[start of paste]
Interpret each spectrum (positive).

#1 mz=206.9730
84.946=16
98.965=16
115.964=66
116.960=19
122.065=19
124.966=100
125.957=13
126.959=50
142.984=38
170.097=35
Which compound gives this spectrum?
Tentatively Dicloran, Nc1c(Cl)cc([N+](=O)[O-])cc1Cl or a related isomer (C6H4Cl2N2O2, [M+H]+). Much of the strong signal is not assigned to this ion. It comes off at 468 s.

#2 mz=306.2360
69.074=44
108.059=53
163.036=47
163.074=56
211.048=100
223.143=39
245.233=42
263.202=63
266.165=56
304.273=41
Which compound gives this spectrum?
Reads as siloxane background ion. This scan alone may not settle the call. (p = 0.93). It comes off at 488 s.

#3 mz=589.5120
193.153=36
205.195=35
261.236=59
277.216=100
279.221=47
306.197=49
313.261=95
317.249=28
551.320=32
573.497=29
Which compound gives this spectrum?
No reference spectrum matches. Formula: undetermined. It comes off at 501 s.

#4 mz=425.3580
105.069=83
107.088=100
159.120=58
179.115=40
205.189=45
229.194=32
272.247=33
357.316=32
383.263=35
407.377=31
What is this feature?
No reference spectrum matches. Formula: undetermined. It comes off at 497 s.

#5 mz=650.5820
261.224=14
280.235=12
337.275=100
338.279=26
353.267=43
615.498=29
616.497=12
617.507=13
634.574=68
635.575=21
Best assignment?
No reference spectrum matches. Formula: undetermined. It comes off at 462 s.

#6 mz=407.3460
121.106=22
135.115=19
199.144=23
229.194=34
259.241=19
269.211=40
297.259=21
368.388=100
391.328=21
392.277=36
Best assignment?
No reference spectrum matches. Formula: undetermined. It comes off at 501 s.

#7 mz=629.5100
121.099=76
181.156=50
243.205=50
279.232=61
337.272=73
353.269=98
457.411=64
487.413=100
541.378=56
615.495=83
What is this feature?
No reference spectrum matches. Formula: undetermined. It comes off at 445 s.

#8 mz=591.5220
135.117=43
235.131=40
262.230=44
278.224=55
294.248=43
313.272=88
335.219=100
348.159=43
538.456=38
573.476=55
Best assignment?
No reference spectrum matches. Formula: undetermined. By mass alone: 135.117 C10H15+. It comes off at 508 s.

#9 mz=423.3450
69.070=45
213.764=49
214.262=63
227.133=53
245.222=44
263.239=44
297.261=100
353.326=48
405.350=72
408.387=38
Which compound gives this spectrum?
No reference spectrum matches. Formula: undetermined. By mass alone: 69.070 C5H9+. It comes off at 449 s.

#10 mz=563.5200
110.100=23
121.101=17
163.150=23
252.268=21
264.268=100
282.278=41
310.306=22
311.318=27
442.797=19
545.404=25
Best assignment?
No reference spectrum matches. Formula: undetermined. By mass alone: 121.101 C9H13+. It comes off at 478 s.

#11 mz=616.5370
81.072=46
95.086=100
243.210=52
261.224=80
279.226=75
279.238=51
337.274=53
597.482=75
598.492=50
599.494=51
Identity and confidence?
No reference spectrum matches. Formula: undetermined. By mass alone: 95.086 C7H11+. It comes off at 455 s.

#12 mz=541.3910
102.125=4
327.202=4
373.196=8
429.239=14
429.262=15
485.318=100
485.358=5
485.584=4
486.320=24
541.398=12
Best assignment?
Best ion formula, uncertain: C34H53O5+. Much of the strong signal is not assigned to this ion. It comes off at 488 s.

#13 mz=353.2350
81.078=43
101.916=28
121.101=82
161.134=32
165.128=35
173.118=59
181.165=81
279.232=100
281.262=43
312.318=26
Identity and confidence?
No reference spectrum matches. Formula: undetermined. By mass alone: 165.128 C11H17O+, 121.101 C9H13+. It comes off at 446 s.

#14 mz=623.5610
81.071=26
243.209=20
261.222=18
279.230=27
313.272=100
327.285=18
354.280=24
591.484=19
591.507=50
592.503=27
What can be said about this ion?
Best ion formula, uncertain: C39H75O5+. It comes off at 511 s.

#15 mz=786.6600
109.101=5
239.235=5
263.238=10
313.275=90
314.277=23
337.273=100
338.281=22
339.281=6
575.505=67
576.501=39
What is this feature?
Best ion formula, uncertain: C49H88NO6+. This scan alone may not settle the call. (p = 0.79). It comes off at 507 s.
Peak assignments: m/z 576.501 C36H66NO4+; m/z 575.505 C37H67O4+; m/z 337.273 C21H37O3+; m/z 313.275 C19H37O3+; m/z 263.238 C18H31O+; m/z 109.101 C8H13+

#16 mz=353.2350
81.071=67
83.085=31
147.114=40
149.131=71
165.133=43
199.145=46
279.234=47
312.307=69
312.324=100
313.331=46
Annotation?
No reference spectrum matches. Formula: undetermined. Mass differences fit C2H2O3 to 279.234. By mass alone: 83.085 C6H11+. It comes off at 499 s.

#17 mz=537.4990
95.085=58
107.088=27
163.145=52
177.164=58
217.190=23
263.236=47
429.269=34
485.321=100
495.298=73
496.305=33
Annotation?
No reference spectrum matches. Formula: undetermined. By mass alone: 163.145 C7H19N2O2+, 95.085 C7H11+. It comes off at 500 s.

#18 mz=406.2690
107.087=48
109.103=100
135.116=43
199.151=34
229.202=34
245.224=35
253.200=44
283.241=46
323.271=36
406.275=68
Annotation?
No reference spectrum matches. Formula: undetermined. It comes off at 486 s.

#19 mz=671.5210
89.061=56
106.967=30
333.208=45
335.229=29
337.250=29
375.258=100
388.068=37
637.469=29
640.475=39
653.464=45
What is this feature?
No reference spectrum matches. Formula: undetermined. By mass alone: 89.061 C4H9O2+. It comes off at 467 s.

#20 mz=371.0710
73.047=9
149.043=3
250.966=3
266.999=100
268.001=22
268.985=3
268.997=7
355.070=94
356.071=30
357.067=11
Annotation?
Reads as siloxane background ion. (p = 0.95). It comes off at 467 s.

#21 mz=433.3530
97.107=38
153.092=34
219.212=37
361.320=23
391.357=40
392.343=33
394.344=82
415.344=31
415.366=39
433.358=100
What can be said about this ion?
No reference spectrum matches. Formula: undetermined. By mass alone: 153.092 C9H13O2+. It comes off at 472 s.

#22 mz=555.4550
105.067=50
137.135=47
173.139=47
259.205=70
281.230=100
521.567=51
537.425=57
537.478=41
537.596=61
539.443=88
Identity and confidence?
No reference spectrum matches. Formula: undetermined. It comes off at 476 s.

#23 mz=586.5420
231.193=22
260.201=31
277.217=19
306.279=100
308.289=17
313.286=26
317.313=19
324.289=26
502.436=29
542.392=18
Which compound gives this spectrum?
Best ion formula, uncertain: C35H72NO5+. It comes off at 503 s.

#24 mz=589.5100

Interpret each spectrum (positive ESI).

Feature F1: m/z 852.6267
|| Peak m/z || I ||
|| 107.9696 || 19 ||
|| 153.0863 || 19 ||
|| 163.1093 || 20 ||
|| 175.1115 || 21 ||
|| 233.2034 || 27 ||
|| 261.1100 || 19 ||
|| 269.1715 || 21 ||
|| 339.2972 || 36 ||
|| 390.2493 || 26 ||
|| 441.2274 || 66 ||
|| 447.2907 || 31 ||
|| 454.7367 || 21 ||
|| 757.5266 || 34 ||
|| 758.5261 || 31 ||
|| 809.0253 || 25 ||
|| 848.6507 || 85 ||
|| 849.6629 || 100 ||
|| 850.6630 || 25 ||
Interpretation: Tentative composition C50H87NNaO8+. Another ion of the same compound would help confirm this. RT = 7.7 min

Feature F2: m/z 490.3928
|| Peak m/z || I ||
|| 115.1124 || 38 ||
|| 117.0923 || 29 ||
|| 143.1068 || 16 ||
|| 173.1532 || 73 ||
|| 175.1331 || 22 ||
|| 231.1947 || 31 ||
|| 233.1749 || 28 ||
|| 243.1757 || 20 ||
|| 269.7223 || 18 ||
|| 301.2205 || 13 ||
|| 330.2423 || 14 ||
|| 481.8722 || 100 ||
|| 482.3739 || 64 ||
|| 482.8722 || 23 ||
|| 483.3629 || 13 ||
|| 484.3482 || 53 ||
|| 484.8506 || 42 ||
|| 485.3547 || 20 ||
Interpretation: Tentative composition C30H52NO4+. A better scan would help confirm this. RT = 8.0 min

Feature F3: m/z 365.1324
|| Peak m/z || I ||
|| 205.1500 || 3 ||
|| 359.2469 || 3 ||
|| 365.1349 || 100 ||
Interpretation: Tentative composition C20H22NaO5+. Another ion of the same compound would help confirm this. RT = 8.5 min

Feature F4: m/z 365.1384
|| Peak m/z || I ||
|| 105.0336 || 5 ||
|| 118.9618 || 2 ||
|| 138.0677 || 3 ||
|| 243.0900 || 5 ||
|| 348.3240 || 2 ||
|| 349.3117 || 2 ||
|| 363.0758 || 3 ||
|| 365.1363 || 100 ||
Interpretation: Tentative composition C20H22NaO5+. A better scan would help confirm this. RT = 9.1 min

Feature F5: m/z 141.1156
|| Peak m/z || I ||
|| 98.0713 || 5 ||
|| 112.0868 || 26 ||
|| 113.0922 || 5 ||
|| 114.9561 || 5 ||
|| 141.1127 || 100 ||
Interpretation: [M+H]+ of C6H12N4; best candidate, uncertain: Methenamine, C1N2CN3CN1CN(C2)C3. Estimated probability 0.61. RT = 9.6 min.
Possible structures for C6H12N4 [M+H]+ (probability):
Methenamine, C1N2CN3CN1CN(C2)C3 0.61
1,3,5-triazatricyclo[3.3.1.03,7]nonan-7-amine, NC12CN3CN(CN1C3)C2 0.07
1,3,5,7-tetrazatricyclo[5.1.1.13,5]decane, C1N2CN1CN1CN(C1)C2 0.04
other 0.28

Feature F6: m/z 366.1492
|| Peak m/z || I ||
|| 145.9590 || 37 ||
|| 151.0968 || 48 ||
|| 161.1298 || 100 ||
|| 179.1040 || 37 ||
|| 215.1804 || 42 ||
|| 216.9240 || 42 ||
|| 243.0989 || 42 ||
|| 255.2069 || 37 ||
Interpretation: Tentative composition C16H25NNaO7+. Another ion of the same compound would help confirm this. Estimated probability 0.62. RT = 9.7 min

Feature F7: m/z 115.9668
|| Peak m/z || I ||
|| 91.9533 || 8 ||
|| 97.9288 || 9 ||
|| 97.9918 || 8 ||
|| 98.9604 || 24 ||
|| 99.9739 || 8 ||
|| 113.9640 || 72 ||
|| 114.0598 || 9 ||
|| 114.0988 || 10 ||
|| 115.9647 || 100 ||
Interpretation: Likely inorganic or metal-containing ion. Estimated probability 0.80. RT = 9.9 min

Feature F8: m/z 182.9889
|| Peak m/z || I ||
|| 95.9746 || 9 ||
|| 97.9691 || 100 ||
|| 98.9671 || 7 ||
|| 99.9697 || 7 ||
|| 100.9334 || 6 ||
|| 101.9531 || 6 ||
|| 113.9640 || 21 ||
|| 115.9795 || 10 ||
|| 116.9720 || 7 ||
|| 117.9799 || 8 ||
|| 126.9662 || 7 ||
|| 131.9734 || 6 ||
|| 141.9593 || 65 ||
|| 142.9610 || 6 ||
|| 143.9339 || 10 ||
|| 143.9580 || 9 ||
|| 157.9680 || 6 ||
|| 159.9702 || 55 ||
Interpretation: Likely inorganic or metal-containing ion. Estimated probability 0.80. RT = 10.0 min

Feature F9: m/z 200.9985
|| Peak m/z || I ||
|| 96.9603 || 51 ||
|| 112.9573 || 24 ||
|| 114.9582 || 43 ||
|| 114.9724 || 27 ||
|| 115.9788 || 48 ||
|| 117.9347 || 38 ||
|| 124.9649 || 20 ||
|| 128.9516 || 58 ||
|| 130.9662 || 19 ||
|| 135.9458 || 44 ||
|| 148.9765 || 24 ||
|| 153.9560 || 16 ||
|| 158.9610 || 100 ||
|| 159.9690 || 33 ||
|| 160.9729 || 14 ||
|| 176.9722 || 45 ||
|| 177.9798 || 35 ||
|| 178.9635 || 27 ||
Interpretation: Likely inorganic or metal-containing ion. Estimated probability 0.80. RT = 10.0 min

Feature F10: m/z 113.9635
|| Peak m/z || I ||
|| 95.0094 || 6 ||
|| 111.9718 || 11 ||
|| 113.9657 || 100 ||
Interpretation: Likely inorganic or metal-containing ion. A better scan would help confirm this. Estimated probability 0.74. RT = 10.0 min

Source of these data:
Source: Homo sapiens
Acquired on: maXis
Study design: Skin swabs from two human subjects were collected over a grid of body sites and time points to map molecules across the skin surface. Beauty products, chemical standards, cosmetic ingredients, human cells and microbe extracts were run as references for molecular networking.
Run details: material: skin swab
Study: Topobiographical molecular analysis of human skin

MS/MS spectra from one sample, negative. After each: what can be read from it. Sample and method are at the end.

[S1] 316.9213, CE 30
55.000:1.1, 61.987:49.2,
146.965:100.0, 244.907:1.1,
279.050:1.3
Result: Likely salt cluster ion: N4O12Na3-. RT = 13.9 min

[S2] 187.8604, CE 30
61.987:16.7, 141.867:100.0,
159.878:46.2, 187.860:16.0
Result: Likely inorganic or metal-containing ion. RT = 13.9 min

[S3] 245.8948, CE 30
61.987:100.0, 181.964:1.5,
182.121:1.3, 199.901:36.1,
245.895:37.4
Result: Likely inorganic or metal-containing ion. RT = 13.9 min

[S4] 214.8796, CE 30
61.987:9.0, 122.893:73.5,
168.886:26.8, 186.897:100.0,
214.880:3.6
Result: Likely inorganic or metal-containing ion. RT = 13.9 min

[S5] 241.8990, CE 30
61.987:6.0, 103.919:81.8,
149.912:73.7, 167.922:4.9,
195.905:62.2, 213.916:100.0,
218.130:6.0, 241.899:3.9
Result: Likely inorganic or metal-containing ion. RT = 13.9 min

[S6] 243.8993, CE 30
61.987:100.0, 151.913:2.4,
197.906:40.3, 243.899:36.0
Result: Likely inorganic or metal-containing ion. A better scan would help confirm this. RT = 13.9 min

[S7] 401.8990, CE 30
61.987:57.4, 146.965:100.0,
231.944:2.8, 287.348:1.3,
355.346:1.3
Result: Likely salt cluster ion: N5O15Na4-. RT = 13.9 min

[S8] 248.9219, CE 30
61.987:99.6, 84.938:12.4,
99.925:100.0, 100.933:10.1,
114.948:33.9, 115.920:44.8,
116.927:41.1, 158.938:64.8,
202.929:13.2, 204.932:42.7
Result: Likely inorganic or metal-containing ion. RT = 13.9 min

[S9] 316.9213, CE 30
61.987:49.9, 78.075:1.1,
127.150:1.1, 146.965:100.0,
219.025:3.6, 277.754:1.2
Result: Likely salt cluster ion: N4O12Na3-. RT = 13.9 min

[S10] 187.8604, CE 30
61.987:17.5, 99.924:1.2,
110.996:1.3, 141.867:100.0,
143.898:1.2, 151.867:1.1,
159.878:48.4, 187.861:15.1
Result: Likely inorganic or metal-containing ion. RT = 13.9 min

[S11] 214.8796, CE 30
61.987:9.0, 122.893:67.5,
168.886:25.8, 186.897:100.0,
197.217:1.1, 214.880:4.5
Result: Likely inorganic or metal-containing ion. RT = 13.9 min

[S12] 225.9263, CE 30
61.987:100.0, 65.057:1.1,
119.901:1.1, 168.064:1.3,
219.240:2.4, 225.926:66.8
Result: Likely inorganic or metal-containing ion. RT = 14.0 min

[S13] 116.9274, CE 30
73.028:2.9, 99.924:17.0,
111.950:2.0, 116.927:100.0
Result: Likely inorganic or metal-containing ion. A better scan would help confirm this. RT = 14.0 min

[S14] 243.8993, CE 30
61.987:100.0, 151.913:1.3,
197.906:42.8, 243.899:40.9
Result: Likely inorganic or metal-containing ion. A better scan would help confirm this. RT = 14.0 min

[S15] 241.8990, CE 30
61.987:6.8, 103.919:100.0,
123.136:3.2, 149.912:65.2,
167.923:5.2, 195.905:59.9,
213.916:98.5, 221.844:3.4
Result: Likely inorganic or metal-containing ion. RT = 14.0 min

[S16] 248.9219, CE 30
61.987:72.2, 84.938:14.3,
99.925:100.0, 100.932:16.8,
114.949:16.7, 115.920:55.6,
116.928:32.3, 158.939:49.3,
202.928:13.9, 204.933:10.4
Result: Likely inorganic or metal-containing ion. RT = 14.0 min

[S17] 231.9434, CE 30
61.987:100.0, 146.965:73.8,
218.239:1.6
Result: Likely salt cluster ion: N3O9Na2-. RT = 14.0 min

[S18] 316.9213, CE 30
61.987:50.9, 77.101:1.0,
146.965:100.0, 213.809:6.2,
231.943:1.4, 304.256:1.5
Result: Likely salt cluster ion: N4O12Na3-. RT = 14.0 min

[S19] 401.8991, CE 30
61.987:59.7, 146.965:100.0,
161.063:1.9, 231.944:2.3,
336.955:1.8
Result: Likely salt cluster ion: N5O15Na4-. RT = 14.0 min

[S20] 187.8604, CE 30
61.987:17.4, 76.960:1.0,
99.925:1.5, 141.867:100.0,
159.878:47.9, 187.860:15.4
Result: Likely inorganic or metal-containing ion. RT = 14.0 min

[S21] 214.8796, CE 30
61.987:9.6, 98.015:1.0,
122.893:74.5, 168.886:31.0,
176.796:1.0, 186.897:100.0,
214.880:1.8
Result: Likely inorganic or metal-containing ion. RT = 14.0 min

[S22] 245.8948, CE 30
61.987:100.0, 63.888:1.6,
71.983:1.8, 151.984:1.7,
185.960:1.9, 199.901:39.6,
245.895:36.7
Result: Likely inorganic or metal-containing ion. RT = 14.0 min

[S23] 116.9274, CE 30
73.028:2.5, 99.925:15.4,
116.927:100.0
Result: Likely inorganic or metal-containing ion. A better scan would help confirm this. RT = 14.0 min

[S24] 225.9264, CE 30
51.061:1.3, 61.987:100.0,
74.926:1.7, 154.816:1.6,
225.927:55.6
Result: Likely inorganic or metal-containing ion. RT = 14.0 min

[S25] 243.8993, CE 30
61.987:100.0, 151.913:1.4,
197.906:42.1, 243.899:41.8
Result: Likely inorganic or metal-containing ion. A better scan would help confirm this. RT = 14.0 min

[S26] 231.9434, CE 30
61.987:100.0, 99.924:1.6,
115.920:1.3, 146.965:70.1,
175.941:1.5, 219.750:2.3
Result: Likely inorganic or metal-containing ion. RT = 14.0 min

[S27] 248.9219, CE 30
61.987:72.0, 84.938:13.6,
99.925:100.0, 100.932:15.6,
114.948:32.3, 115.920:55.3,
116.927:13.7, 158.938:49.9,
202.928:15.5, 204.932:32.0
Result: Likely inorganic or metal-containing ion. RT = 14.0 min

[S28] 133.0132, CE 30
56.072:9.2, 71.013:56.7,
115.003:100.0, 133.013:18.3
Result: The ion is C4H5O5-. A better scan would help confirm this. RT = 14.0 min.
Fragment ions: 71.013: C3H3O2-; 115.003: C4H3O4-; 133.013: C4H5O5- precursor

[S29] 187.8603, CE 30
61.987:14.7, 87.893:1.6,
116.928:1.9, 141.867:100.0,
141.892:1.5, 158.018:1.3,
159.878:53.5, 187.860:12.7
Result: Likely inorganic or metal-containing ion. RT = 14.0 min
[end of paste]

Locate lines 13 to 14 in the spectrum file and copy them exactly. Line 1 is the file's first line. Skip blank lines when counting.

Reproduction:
Which compound gives this spectrum?
Tentatively Dicloran, Nc1c(Cl)cc([N+](=O)[O-])cc1Cl or a related isomer (C6H4Cl2N2O2, [M+H]+). Much of the strong signal is not assigned to this ion. It comes off at 468 s.